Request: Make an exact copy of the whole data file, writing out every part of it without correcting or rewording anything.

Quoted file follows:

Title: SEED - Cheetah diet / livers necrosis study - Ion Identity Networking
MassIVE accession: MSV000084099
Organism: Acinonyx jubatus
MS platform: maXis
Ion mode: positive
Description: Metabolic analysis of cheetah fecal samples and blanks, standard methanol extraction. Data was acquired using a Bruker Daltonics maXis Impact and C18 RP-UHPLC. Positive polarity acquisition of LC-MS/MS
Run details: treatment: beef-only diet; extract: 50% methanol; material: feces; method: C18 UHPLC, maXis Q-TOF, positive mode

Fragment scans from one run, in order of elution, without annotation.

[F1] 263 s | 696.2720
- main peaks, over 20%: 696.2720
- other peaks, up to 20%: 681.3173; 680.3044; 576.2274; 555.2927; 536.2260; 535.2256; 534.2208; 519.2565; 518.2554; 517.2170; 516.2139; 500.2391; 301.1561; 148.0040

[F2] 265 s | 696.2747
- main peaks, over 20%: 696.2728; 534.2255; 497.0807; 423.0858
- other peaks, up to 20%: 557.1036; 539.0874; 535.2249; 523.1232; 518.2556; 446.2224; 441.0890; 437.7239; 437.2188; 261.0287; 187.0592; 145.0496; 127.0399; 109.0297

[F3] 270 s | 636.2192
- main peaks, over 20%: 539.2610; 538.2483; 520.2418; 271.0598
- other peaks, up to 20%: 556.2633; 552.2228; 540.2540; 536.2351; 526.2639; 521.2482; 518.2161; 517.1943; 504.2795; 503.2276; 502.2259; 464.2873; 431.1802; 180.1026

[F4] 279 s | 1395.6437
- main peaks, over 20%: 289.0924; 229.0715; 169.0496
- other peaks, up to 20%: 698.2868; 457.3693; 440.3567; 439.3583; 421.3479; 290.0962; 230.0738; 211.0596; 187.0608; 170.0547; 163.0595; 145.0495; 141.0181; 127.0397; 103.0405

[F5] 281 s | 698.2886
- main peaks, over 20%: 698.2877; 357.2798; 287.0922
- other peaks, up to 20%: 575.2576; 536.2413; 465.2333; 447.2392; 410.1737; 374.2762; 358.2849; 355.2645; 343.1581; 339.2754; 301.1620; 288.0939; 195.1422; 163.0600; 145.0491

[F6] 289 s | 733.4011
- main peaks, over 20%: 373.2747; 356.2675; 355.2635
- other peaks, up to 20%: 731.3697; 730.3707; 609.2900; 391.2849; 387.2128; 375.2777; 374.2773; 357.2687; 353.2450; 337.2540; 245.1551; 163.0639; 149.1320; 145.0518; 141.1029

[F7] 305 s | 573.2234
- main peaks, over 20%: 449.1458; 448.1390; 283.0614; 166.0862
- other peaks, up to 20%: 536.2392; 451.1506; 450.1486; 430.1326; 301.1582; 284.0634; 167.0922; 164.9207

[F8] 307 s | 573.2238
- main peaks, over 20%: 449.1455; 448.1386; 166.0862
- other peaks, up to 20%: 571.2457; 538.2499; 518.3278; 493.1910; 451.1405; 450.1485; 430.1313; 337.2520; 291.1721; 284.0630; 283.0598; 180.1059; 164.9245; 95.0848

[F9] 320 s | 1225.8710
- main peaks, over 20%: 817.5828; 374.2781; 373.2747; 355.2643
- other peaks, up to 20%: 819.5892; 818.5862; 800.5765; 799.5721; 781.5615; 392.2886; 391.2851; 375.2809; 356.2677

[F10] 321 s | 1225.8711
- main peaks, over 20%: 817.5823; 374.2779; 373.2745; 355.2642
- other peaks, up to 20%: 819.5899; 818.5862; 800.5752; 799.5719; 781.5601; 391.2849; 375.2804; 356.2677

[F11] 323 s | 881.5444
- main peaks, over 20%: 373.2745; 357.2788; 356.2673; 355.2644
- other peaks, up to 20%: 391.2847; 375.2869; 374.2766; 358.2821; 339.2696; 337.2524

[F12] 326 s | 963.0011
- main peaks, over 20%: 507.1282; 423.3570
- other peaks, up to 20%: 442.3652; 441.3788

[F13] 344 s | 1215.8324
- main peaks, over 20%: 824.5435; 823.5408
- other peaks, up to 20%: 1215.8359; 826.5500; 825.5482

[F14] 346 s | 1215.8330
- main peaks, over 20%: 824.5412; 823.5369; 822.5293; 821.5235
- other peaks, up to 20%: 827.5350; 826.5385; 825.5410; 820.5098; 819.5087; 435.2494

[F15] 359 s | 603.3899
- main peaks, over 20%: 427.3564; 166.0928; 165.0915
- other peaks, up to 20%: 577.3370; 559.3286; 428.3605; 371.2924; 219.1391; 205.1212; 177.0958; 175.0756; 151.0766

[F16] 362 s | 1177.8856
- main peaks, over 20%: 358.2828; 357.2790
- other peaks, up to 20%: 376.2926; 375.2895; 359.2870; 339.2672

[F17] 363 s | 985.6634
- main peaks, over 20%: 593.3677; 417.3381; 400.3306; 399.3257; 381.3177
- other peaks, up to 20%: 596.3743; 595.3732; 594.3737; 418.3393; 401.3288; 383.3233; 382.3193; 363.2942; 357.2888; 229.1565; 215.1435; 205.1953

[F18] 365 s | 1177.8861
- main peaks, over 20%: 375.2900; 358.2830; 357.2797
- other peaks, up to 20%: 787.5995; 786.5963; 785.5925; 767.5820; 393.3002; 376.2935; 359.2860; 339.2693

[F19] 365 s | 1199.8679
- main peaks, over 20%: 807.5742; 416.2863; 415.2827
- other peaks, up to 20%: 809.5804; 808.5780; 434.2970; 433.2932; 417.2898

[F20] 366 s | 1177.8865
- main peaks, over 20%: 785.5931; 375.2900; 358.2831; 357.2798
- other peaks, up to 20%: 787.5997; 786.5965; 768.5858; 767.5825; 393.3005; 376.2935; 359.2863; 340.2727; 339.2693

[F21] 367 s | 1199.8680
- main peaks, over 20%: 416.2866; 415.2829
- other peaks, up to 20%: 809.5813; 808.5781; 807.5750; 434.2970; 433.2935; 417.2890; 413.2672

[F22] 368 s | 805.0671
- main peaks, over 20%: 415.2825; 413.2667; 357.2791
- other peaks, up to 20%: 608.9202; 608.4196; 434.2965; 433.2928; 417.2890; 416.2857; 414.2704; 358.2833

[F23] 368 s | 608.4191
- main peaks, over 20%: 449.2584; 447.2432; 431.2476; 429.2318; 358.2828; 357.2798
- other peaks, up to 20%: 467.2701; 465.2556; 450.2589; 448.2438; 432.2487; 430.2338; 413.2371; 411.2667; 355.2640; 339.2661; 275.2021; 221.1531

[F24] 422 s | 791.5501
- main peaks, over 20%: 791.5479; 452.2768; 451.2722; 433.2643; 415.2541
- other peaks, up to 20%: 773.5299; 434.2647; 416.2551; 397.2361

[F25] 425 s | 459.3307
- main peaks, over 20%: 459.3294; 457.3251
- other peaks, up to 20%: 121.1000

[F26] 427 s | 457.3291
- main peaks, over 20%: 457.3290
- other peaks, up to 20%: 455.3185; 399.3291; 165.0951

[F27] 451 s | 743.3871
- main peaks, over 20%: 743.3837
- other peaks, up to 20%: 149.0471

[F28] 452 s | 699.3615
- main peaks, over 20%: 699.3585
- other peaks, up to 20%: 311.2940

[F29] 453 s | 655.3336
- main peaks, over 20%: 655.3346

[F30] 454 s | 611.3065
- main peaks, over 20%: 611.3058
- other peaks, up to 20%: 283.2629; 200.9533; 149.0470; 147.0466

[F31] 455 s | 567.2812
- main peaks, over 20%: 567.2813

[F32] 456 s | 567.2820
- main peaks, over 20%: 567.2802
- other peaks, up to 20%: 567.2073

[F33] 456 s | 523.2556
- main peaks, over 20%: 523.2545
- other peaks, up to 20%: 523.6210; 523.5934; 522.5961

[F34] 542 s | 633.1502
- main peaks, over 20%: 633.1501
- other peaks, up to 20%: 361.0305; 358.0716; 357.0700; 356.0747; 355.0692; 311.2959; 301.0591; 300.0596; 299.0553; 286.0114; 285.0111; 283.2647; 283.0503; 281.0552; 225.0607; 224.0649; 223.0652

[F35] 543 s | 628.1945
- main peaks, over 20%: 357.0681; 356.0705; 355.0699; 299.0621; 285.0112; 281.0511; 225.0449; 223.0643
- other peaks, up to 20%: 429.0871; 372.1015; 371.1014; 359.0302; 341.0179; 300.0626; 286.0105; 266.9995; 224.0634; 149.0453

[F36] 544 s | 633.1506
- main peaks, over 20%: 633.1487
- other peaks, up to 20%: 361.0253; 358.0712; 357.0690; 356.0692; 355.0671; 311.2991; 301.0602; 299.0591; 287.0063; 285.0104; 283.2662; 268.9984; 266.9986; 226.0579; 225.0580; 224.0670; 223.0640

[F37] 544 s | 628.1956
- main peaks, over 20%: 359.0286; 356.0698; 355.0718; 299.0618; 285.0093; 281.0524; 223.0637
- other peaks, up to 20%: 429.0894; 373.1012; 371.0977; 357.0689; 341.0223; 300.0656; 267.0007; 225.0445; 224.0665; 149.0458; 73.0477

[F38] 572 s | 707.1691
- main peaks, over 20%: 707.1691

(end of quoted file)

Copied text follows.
Title: SEED - Cheetah diet / livers necrosis study - Ion Identity Networking
MassIVE accession: MSV000084099
Organism: Acinonyx jubatus
MS platform: maXis
Ion mode: positive
Description: Metabolic analysis of cheetah fecal samples and blanks, standard methanol extraction. Data was acquired using a Bruker Daltonics maXis Impact and C18 RP-UHPLC. Positive polarity acquisition of LC-MS/MS
Run details: treatment: beef-only diet; extract: 50% methanol; material: feces; method: C18 UHPLC, maXis Q-TOF, positive mode

Fragment scans from one run, in order of elution, without annotation.

[F1] 263 s | 696.2720
- main peaks, over 20%: 696.2720
- other peaks, up to 20%: 681.3173; 680.3044; 576.2274; 555.2927; 536.2260; 535.2256; 534.2208; 519.2565; 518.2554; 517.2170; 516.2139; 500.2391; 301.1561; 148.0040

[F2] 265 s | 696.2747
- main peaks, over 20%: 696.2728; 534.2255; 497.0807; 423.0858
- other peaks, up to 20%: 557.1036; 539.0874; 535.2249; 523.1232; 518.2556; 446.2224; 441.0890; 437.7239; 437.2188; 261.0287; 187.0592; 145.0496; 127.0399; 109.0297

[F3] 270 s | 636.2192
- main peaks, over 20%: 539.2610; 538.2483; 520.2418; 271.0598
- other peaks, up to 20%: 556.2633; 552.2228; 540.2540; 536.2351; 526.2639; 521.2482; 518.2161; 517.1943; 504.2795; 503.2276; 502.2259; 464.2873; 431.1802; 180.1026

[F4] 279 s | 1395.6437
- main peaks, over 20%: 289.0924; 229.0715; 169.0496
- other peaks, up to 20%: 698.2868; 457.3693; 440.3567; 439.3583; 421.3479; 290.0962; 230.0738; 211.0596; 187.0608; 170.0547; 163.0595; 145.0495; 141.0181; 127.0397; 103.0405

[F5] 281 s | 698.2886
- main peaks, over 20%: 698.2877; 357.2798; 287.0922
- other peaks, up to 20%: 575.2576; 536.2413; 465.2333; 447.2392; 410.1737; 374.2762; 358.2849; 355.2645; 343.1581; 339.2754; 301.1620; 288.0939; 195.1422; 163.0600; 145.0491

[F6] 289 s | 733.4011
- main peaks, over 20%: 373.2747; 356.2675; 355.2635
- other peaks, up to 20%: 731.3697; 730.3707; 609.2900; 391.2849; 387.2128; 375.2777; 374.2773; 357.2687; 353.2450; 337.2540; 245.1551; 163.0639; 149.1320; 145.0518; 141.1029

[F7] 305 s | 573.2234
- main peaks, over 20%: 449.1458; 448.1390; 283.0614; 166.0862
- other peaks, up to 20%: 536.2392; 451.1506; 450.1486; 430.1326; 301.1582; 284.0634; 167.0922; 164.9207

[F8] 307 s | 573.2238
- main peaks, over 20%: 449.1455; 448.1386; 166.0862
- other peaks, up to 20%: 571.2457; 538.2499; 518.3278; 493.1910; 451.1405; 450.1485; 430.1313; 337.2520; 291.1721; 284.0630; 283.0598; 180.1059; 164.9245; 95.0848

[F9] 320 s | 1225.8710
- main peaks, over 20%: 817.5828; 374.2781; 373.2747; 355.2643
- other peaks, up to 20%: 819.5892; 818.5862; 800.5765; 799.5721; 781.5615; 392.2886; 391.2851; 375.2809; 356.2677

[F10] 321 s | 1225.8711
- main peaks, over 20%: 817.5823; 374.2779; 373.2745; 355.2642
- other peaks, up to 20%: 819.5899; 818.5862; 800.5752; 799.5719; 781.5601; 391.2849; 375.2804; 356.2677

[F11] 323 s | 881.5444
- main peaks, over 20%: 373.2745; 357.2788; 356.2673; 355.2644
- other peaks, up to 20%: 391.2847; 375.2869; 374.2766; 358.2821; 339.2696; 337.2524

[F12] 326 s | 963.0011
- main peaks, over 20%: 507.1282; 423.3570
- other peaks, up to 20%: 442.3652; 441.3788

[F13] 344 s | 1215.8324
- main peaks, over 20%: 824.5435; 823.5408
- other peaks, up to 20%: 1215.8359; 826.5500; 825.5482

[F14] 346 s | 1215.8330
- main peaks, over 20%: 824.5412; 823.5369; 822.5293; 821.5235
- other peaks, up to 20%: 827.5350; 826.5385; 825.5410; 820.5098; 819.5087; 435.2494

[F15] 359 s | 603.3899
- main peaks, over 20%: 427.3564; 166.0928; 165.0915
- other peaks, up to 20%: 577.3370; 559.3286; 428.3605; 371.2924; 219.1391; 205.1212; 177.0958; 175.0756; 151.0766

[F16] 362 s | 1177.8856
- main peaks, over 20%: 358.2828; 357.2790
- other peaks, up to 20%: 376.2926; 375.2895; 359.2870; 339.2672

[F17] 363 s | 985.6634
- main peaks, over 20%: 593.3677; 417.3381; 400.3306; 399.3257; 381.3177
- other peaks, up to 20%: 596.3743; 595.3732; 594.3737; 418.3393; 401.3288; 383.3233; 382.3193; 363.2942; 357.2888; 229.1565; 215.1435; 205.1953

[F18] 365 s | 1177.8861
- main peaks, over 20%: 375.2900; 358.2830; 357.2797
- other peaks, up to 20%: 787.5995; 786.5963; 785.5925; 767.5820; 393.3002; 376.2935; 359.2860; 339.2693

[F19] 365 s | 1199.8679
- main peaks, over 20%: 807.5742; 416.2863; 415.2827
- other peaks, up to 20%: 809.5804; 808.5780; 434.2970; 433.2932; 417.2898

[F20] 366 s | 1177.8865
- main peaks, over 20%: 785.5931; 375.2900; 358.2831; 357.2798
- other peaks, up to 20%: 787.5997; 786.5965; 768.5858; 767.5825; 393.3005; 376.2935; 359.2863; 340.2727; 339.2693

[F21] 367 s | 1199.8680
- main peaks, over 20%: 416.2866; 415.2829
- other peaks, up to 20%: 809.5813; 808.5781; 807.5750; 434.2970; 433.2935; 417.2890; 413.2672

[F22] 368 s | 805.0671
- main peaks, over 20%: 415.2825; 413.2667; 357.2791
- other peaks, up to 20%: 608.9202; 608.4196; 434.2965; 433.2928; 417.2890; 416.2857; 414.2704; 358.2833

[F23] 368 s | 608.4191
- main peaks, over 20%: 449.2584; 447.2432; 431.2476; 429.2318; 358.2828; 357.2798
- other peaks, up to 20%: 467.2701; 465.2556; 450.2589; 448.2438; 432.2487; 430.2338; 413.2371; 411.2667; 355.2640; 339.2661; 275.2021; 221.1531

[F24] 422 s | 791.5501
- main peaks, over 20%: 791.5479; 452.2768; 451.2722; 433.2643; 415.2541
- other peaks, up to 20%: 773.5299; 434.2647; 416.2551; 397.2361

[F25] 425 s | 459.3307
- main peaks, over 20%: 459.3294; 457.3251
- other peaks, up to 20%: 121.1000

[F26] 427 s | 457.3291
- main peaks, over 20%: 457.3290
- other peaks, up to 20%: 455.3185; 399.3291; 165.0951

[F27] 451 s | 743.3871
- main peaks, over 20%: 743.3837
- other peaks, up to 20%: 149.0471

[F28] 452 s | 699.3615
- main peaks, over 20%: 699.3585
- other peaks, up to 20%: 311.2940

[F29] 453 s | 655.3336
- main peaks, over 20%: 655.3346

[F30] 454 s | 611.3065
- main peaks, over 20%: 611.3058
- other peaks, up to 20%: 283.2629; 200.9533; 149.0470; 147.0466

[F31] 455 s | 567.2812
- main peaks, over 20%: 567.2813

[F32] 456 s | 567.2820
- main peaks, over 20%: 567.2802
- other peaks, up to 20%: 567.2073

[F33] 456 s | 523.2556
- main peaks, over 20%: 523.2545
- other peaks, up to 20%: 523.6210; 523.5934; 522.5961

[F34] 542 s | 633.1502
- main peaks, over 20%: 633.1501
- other peaks, up to 20%: 361.0305; 358.0716; 357.0700; 356.0747; 355.0692; 311.2959; 301.0591; 300.0596; 299.0553; 286.0114; 285.0111; 283.2647; 283.0503; 281.0552; 225.0607; 224.0649; 223.0652

[F35] 543 s | 628.1945
- main peaks, over 20%: 357.0681; 356.0705; 355.0699; 299.0621; 285.0112; 281.0511; 225.0449; 223.0643
- other peaks, up to 20%: 429.0871; 372.1015; 371.1014; 359.0302; 341.0179; 300.0626; 286.0105; 266.9995; 224.0634; 149.0453

[F36] 544 s | 633.1506
- main peaks, over 20%: 633.1487
- other peaks, up to 20%: 361.0253; 358.0712; 357.0690; 356.0692; 355.0671; 311.2991; 301.0602; 299.0591; 287.0063; 285.0104; 283.2662; 268.9984; 266.9986; 226.0579; 225.0580; 224.0670; 223.0640

[F37] 544 s | 628.1956
- main peaks, over 20%: 359.0286; 356.0698; 355.0718; 299.0618; 285.0093; 281.0524; 223.0637
- other peaks, up to 20%: 429.0894; 373.1012; 371.0977; 357.0689; 341.0223; 300.0656; 267.0007; 225.0445; 224.0665; 149.0458; 73.0477

[F38] 572 s | 707.1691
- main peaks, over 20%: 707.1691